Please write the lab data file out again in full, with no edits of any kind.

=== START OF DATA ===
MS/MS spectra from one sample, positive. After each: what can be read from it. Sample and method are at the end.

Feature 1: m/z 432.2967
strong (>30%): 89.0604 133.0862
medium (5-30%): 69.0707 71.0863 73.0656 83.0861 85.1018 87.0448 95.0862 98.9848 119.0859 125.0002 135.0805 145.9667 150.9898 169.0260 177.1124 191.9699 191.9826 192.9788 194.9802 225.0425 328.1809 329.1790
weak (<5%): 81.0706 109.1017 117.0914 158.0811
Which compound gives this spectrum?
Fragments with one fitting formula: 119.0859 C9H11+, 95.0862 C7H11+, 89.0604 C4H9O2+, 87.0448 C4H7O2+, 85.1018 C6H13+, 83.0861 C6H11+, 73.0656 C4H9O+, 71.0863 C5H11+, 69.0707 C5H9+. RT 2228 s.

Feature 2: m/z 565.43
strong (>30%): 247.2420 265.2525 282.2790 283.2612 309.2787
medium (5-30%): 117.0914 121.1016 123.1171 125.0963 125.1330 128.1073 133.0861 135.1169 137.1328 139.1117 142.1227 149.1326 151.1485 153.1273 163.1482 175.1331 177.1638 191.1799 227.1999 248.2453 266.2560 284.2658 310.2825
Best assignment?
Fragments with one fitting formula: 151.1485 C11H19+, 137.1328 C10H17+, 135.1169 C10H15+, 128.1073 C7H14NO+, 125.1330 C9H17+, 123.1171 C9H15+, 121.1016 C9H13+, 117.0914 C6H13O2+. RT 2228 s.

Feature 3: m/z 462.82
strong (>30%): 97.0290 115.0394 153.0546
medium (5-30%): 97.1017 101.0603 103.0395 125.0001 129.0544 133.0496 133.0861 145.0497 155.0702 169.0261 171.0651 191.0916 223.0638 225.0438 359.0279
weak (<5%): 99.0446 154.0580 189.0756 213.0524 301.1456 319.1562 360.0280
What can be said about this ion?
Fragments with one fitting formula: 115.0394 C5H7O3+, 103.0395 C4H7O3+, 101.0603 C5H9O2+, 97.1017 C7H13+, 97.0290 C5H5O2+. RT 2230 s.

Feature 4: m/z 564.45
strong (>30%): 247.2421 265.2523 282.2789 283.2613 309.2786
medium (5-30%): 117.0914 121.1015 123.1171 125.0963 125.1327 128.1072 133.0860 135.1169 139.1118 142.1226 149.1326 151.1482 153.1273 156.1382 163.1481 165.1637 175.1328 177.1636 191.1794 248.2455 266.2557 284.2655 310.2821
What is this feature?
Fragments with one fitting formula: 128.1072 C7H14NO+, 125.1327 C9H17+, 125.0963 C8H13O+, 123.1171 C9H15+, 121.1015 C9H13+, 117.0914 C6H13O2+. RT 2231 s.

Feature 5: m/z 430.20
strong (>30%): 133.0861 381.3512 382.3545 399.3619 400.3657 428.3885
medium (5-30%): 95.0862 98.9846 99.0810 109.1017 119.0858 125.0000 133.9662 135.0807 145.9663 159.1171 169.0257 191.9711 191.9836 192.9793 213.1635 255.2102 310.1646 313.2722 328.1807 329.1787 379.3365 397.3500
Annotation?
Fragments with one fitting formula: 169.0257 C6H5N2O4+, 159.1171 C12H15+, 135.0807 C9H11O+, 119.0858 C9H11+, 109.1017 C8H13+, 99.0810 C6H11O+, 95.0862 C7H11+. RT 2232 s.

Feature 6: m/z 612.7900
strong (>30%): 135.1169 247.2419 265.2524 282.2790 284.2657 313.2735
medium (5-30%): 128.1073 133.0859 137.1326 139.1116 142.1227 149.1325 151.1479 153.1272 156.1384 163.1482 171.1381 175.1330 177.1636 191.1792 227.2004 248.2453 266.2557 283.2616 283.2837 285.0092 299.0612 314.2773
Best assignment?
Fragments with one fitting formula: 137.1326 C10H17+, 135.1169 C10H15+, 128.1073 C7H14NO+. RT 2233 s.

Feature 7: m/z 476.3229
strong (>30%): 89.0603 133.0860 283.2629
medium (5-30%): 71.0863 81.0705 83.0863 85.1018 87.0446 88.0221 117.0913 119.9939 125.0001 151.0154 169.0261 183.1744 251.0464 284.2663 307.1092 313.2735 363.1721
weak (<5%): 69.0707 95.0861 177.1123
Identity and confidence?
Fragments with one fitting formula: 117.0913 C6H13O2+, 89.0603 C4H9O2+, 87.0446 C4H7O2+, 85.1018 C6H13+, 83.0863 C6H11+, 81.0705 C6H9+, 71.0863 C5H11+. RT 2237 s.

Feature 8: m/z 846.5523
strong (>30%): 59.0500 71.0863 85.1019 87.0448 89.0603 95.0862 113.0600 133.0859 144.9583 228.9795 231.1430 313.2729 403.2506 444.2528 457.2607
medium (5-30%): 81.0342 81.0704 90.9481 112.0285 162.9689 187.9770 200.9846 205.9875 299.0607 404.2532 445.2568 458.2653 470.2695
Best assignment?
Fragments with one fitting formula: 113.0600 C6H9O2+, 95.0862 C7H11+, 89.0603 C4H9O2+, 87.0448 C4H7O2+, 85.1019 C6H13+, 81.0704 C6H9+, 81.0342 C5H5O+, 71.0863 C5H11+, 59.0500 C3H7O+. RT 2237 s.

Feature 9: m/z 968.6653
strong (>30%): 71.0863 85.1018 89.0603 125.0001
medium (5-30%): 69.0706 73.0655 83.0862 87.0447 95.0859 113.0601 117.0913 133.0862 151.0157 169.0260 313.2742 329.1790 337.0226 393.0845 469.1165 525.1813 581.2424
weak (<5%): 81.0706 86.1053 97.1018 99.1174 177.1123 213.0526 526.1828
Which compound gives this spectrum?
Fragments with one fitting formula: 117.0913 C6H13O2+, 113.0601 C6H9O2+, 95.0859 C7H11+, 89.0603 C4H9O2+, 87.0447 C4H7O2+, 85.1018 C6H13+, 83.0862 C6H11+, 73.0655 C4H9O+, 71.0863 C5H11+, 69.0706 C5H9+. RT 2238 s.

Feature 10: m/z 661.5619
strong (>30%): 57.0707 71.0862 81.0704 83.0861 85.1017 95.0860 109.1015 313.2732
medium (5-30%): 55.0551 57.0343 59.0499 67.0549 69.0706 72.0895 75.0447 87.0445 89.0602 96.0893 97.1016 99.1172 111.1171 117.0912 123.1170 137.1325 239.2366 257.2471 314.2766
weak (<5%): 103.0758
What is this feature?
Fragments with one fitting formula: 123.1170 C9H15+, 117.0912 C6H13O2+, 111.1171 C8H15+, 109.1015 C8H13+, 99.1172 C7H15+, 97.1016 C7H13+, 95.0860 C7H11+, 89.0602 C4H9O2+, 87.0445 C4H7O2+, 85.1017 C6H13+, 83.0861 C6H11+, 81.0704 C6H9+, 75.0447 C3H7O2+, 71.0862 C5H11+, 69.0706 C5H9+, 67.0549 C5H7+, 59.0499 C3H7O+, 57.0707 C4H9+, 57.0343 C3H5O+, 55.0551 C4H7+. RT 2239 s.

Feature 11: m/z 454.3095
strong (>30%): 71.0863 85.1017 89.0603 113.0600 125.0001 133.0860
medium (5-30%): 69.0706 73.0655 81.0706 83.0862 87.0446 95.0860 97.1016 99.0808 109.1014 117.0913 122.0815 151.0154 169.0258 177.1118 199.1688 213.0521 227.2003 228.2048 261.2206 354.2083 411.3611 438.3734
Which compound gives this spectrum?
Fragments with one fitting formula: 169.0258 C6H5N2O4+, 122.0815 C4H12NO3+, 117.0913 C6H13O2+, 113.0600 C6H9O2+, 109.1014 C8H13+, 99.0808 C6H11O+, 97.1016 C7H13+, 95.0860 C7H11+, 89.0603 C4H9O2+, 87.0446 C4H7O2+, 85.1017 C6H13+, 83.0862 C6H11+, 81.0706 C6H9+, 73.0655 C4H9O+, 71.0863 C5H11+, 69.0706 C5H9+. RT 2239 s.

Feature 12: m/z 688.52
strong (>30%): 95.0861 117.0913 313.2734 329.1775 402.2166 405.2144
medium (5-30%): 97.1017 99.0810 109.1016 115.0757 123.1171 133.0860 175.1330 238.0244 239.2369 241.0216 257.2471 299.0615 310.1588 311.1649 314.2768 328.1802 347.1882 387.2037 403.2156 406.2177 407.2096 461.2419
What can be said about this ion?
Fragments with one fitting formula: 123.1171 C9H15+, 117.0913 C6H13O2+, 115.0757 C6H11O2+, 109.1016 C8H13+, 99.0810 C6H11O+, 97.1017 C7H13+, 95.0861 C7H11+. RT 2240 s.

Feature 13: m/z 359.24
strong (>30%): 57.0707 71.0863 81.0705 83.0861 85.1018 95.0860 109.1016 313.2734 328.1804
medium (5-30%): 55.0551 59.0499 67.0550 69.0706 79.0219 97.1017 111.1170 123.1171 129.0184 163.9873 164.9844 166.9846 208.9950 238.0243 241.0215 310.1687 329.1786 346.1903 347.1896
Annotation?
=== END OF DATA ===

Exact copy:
MS/MS spectra from one sample, positive. After each: what can be read from it. Sample and method are at the end.

Feature 1: m/z 432.2967
strong (>30%): 89.0604 133.0862
medium (5-30%): 69.0707 71.0863 73.0656 83.0861 85.1018 87.0448 95.0862 98.9848 119.0859 125.0002 135.0805 145.9667 150.9898 169.0260 177.1124 191.9699 191.9826 192.9788 194.9802 225.0425 328.1809 329.1790
weak (<5%): 81.0706 109.1017 117.0914 158.0811
Which compound gives this spectrum?
Fragments with one fitting formula: 119.0859 C9H11+, 95.0862 C7H11+, 89.0604 C4H9O2+, 87.0448 C4H7O2+, 85.1018 C6H13+, 83.0861 C6H11+, 73.0656 C4H9O+, 71.0863 C5H11+, 69.0707 C5H9+. RT 2228 s.

Feature 2: m/z 565.43
strong (>30%): 247.2420 265.2525 282.2790 283.2612 309.2787
medium (5-30%): 117.0914 121.1016 123.1171 125.0963 125.1330 128.1073 133.0861 135.1169 137.1328 139.1117 142.1227 149.1326 151.1485 153.1273 163.1482 175.1331 177.1638 191.1799 227.1999 248.2453 266.2560 284.2658 310.2825
Best assignment?
Fragments with one fitting formula: 151.1485 C11H19+, 137.1328 C10H17+, 135.1169 C10H15+, 128.1073 C7H14NO+, 125.1330 C9H17+, 123.1171 C9H15+, 121.1016 C9H13+, 117.0914 C6H13O2+. RT 2228 s.

Feature 3: m/z 462.82
strong (>30%): 97.0290 115.0394 153.0546
medium (5-30%): 97.1017 101.0603 103.0395 125.0001 129.0544 133.0496 133.0861 145.0497 155.0702 169.0261 171.0651 191.0916 223.0638 225.0438 359.0279
weak (<5%): 99.0446 154.0580 189.0756 213.0524 301.1456 319.1562 360.0280
What can be said about this ion?
Fragments with one fitting formula: 115.0394 C5H7O3+, 103.0395 C4H7O3+, 101.0603 C5H9O2+, 97.1017 C7H13+, 97.0290 C5H5O2+. RT 2230 s.

Feature 4: m/z 564.45
strong (>30%): 247.2421 265.2523 282.2789 283.2613 309.2786
medium (5-30%): 117.0914 121.1015 123.1171 125.0963 125.1327 128.1072 133.0860 135.1169 139.1118 142.1226 149.1326 151.1482 153.1273 156.1382 163.1481 165.1637 175.1328 177.1636 191.1794 248.2455 266.2557 284.2655 310.2821
What is this feature?
Fragments with one fitting formula: 128.1072 C7H14NO+, 125.1327 C9H17+, 125.0963 C8H13O+, 123.1171 C9H15+, 121.1015 C9H13+, 117.0914 C6H13O2+. RT 2231 s.

Feature 5: m/z 430.20
strong (>30%): 133.0861 381.3512 382.3545 399.3619 400.3657 428.3885
medium (5-30%): 95.0862 98.9846 99.0810 109.1017 119.0858 125.0000 133.9662 135.0807 145.9663 159.1171 169.0257 191.9711 191.9836 192.9793 213.1635 255.2102 310.1646 313.2722 328.1807 329.1787 379.3365 397.3500
Annotation?
Fragments with one fitting formula: 169.0257 C6H5N2O4+, 159.1171 C12H15+, 135.0807 C9H11O+, 119.0858 C9H11+, 109.1017 C8H13+, 99.0810 C6H11O+, 95.0862 C7H11+. RT 2232 s.

Feature 6: m/z 612.7900
strong (>30%): 135.1169 247.2419 265.2524 282.2790 284.2657 313.2735
medium (5-30%): 128.1073 133.0859 137.1326 139.1116 142.1227 149.1325 151.1479 153.1272 156.1384 163.1482 171.1381 175.1330 177.1636 191.1792 227.2004 248.2453 266.2557 283.2616 283.2837 285.0092 299.0612 314.2773
Best assignment?
Fragments with one fitting formula: 137.1326 C10H17+, 135.1169 C10H15+, 128.1073 C7H14NO+. RT 2233 s.

Feature 7: m/z 476.3229
strong (>30%): 89.0603 133.0860 283.2629
medium (5-30%): 71.0863 81.0705 83.0863 85.1018 87.0446 88.0221 117.0913 119.9939 125.0001 151.0154 169.0261 183.1744 251.0464 284.2663 307.1092 313.2735 363.1721
weak (<5%): 69.0707 95.0861 177.1123
Identity and confidence?
Fragments with one fitting formula: 117.0913 C6H13O2+, 89.0603 C4H9O2+, 87.0446 C4H7O2+, 85.1018 C6H13+, 83.0863 C6H11+, 81.0705 C6H9+, 71.0863 C5H11+. RT 2237 s.

Feature 8: m/z 846.5523
strong (>30%): 59.0500 71.0863 85.1019 87.0448 89.0603 95.0862 113.0600 133.0859 144.9583 228.9795 231.1430 313.2729 403.2506 444.2528 457.2607
medium (5-30%): 81.0342 81.0704 90.9481 112.0285 162.9689 187.9770 200.9846 205.9875 299.0607 404.2532 445.2568 458.2653 470.2695
Best assignment?
Fragments with one fitting formula: 113.0600 C6H9O2+, 95.0862 C7H11+, 89.0603 C4H9O2+, 87.0448 C4H7O2+, 85.1019 C6H13+, 81.0704 C6H9+, 81.0342 C5H5O+, 71.0863 C5H11+, 59.0500 C3H7O+. RT 2237 s.

Feature 9: m/z 968.6653
strong (>30%): 71.0863 85.1018 89.0603 125.0001
medium (5-30%): 69.0706 73.0655 83.0862 87.0447 95.0859 113.0601 117.0913 133.0862 151.0157 169.0260 313.2742 329.1790 337.0226 393.0845 469.1165 525.1813 581.2424
weak (<5%): 81.0706 86.1053 97.1018 99.1174 177.1123 213.0526 526.1828
Which compound gives this spectrum?
Fragments with one fitting formula: 117.0913 C6H13O2+, 113.0601 C6H9O2+, 95.0859 C7H11+, 89.0603 C4H9O2+, 87.0447 C4H7O2+, 85.1018 C6H13+, 83.0862 C6H11+, 73.0655 C4H9O+, 71.0863 C5H11+, 69.0706 C5H9+. RT 2238 s.

Feature 10: m/z 661.5619
strong (>30%): 57.0707 71.0862 81.0704 83.0861 85.1017 95.0860 109.1015 313.2732
medium (5-30%): 55.0551 57.0343 59.0499 67.0549 69.0706 72.0895 75.0447 87.0445 89.0602 96.0893 97.1016 99.1172 111.1171 117.0912 123.1170 137.1325 239.2366 257.2471 314.2766
weak (<5%): 103.0758
What is this feature?
Fragments with one fitting formula: 123.1170 C9H15+, 117.0912 C6H13O2+, 111.1171 C8H15+, 109.1015 C8H13+, 99.1172 C7H15+, 97.1016 C7H13+, 95.0860 C7H11+, 89.0602 C4H9O2+, 87.0445 C4H7O2+, 85.1017 C6H13+, 83.0861 C6H11+, 81.0704 C6H9+, 75.0447 C3H7O2+, 71.0862 C5H11+, 69.0706 C5H9+, 67.0549 C5H7+, 59.0499 C3H7O+, 57.0707 C4H9+, 57.0343 C3H5O+, 55.0551 C4H7+. RT 2239 s.

Feature 11: m/z 454.3095
strong (>30%): 71.0863 85.1017 89.0603 113.0600 125.0001 133.0860
medium (5-30%): 69.0706 73.0655 81.0706 83.0862 87.0446 95.0860 97.1016 99.0808 109.1014 117.0913 122.0815 151.0154 169.0258 177.1118 199.1688 213.0521 227.2003 228.2048 261.2206 354.2083 411.3611 438.3734
Which compound gives this spectrum?
Fragments with one fitting formula: 169.0258 C6H5N2O4+, 122.0815 C4H12NO3+, 117.0913 C6H13O2+, 113.0600 C6H9O2+, 109.1014 C8H13+, 99.0808 C6H11O+, 97.1016 C7H13+, 95.0860 C7H11+, 89.0603 C4H9O2+, 87.0446 C4H7O2+, 85.1017 C6H13+, 83.0862 C6H11+, 81.0706 C6H9+, 73.0655 C4H9O+, 71.0863 C5H11+, 69.0706 C5H9+. RT 2239 s.

Feature 12: m/z 688.52
strong (>30%): 95.0861 117.0913 313.2734 329.1775 402.2166 405.2144
medium (5-30%): 97.1017 99.0810 109.1016 115.0757 123.1171 133.0860 175.1330 238.0244 239.2369 241.0216 257.2471 299.0615 310.1588 311.1649 314.2768 328.1802 347.1882 387.2037 403.2156 406.2177 407.2096 461.2419
What can be said about this ion?
Fragments with one fitting formula: 123.1171 C9H15+, 117.0913 C6H13O2+, 115.0757 C6H11O2+, 109.1016 C8H13+, 99.0810 C6H11O+, 97.1017 C7H13+, 95.0861 C7H11+. RT 2240 s.

Feature 13: m/z 359.24
strong (>30%): 57.0707 71.0863 81.0705 83.0861 85.1018 95.0860 109.1016 313.2734 328.1804
medium (5-30%): 55.0551 59.0499 67.0550 69.0706 79.0219 97.1017 111.1170 123.1171 129.0184 163.9873 164.9844 166.9846 208.9950 238.0243 241.0215 310.1687 329.1786 346.1903 347.1896
Annotation?